Your doctor might prescribe diclofenac if you suffer from arthritis. The nonsteroidal anti-inflammatory drug combats pain and inflammation in people. But that's not what diclofenac is used for in dogs -- in fact, the tablet form is contraindicated for canines. Your vet might prescribe diclofenac in a topical form to treat certain eye issues. Diclofenac is approved for use only in humans, but U.S. Food and Drug Administration regulations allow veterinarians to prescribe it in an off-label capacity.
Diclofenac sodium works by inhibiting prostaglandin production, which aids in decreasing inflammatory responses. In humans, it is prescribed for treatment of rheumatoid arthritis and osteoarthritis, as well as for migraine headaches and menstrual cramping. It is contraindicated for human patients with history of heart disease, stroke, clotting, hypertension ,or liver or kidney ailments -- but those aren't issues in canines, since diclofenac is used almost exclusively to treat ophthalmic problems.
Diclofenac Uses in Dogs
In dogs, diclofenac serves primarily to treat eye diseases, particularly iritis and anterior uveitis. The latter condition is chronic and especially painful, so diclofenac use may be long-term. If your dog is scheduled for eye surgery, the vet may administer diclofenac sodium, marketed under the name Volteran, before and after the operation to control inflammation.
In a study published in 2011 in the "Asian Journal of Animal and Veterinary Advances," diclofenac was used as a post-operative painkiller in 20 dogs undergoing spay surgery. The study concluded that it was an "excellent analgesic" for healthy dogs undergoing this surgery. It's important to keep in mind that these tests were performed under controlled veterinary conditions.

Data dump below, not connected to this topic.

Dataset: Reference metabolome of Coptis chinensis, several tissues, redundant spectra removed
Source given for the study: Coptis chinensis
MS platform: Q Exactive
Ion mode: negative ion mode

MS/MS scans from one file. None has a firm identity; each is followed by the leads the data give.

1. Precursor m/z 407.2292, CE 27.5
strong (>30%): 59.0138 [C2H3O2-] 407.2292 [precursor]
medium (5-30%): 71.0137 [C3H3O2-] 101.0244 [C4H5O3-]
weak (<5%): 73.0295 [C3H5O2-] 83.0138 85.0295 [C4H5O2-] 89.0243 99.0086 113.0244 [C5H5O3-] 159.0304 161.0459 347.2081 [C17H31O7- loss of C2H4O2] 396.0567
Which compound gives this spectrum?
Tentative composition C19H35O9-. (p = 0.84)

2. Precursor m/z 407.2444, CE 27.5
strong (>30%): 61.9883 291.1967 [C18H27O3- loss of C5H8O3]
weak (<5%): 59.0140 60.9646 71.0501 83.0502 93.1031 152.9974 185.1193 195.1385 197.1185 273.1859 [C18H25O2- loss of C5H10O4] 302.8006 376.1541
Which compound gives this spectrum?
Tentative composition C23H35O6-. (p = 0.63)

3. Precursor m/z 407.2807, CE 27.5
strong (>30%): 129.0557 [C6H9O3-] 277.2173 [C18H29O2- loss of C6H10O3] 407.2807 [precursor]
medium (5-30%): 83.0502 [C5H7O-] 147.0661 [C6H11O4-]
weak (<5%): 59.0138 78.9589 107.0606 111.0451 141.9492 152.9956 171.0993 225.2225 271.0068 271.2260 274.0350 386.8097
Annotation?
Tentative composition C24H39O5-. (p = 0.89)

The side effects of diclofenac use as a topical eye treatment in dogs are minimal. However, if a dog consumes a diclofenac tablet, he requires an immediate trip to the emergency vet. NSAIDs can cause serious side effects in canines, including stomach ulceration, kidney failure and even death. Signs of diclofenac poisoning in dogs includevomiting, perhaps with blood in it; diarrhea or dark, tarry stools; appetite loss; lethargy; and seizures.
Dogs with glaucoma should not receive diclofenac. If your dog is prescribed the medication for long-term use, your vet will monitor eye pressure regularly for signs of glaucoma. Don't put diclofenac in a dog's eyes if they are bleeding. If your pet suffers from a corneal ulcer, he should not receive the drug, as it can slow wound healing. Dogs receiving corticosteroids should not receive diclofenac. Tell your vet about any medications or supplements you give your dog.
Always check with your veterinarian before changing your pet’s diet, medication, or physical activity routines. This information is not a substitute for a vet’s opinion.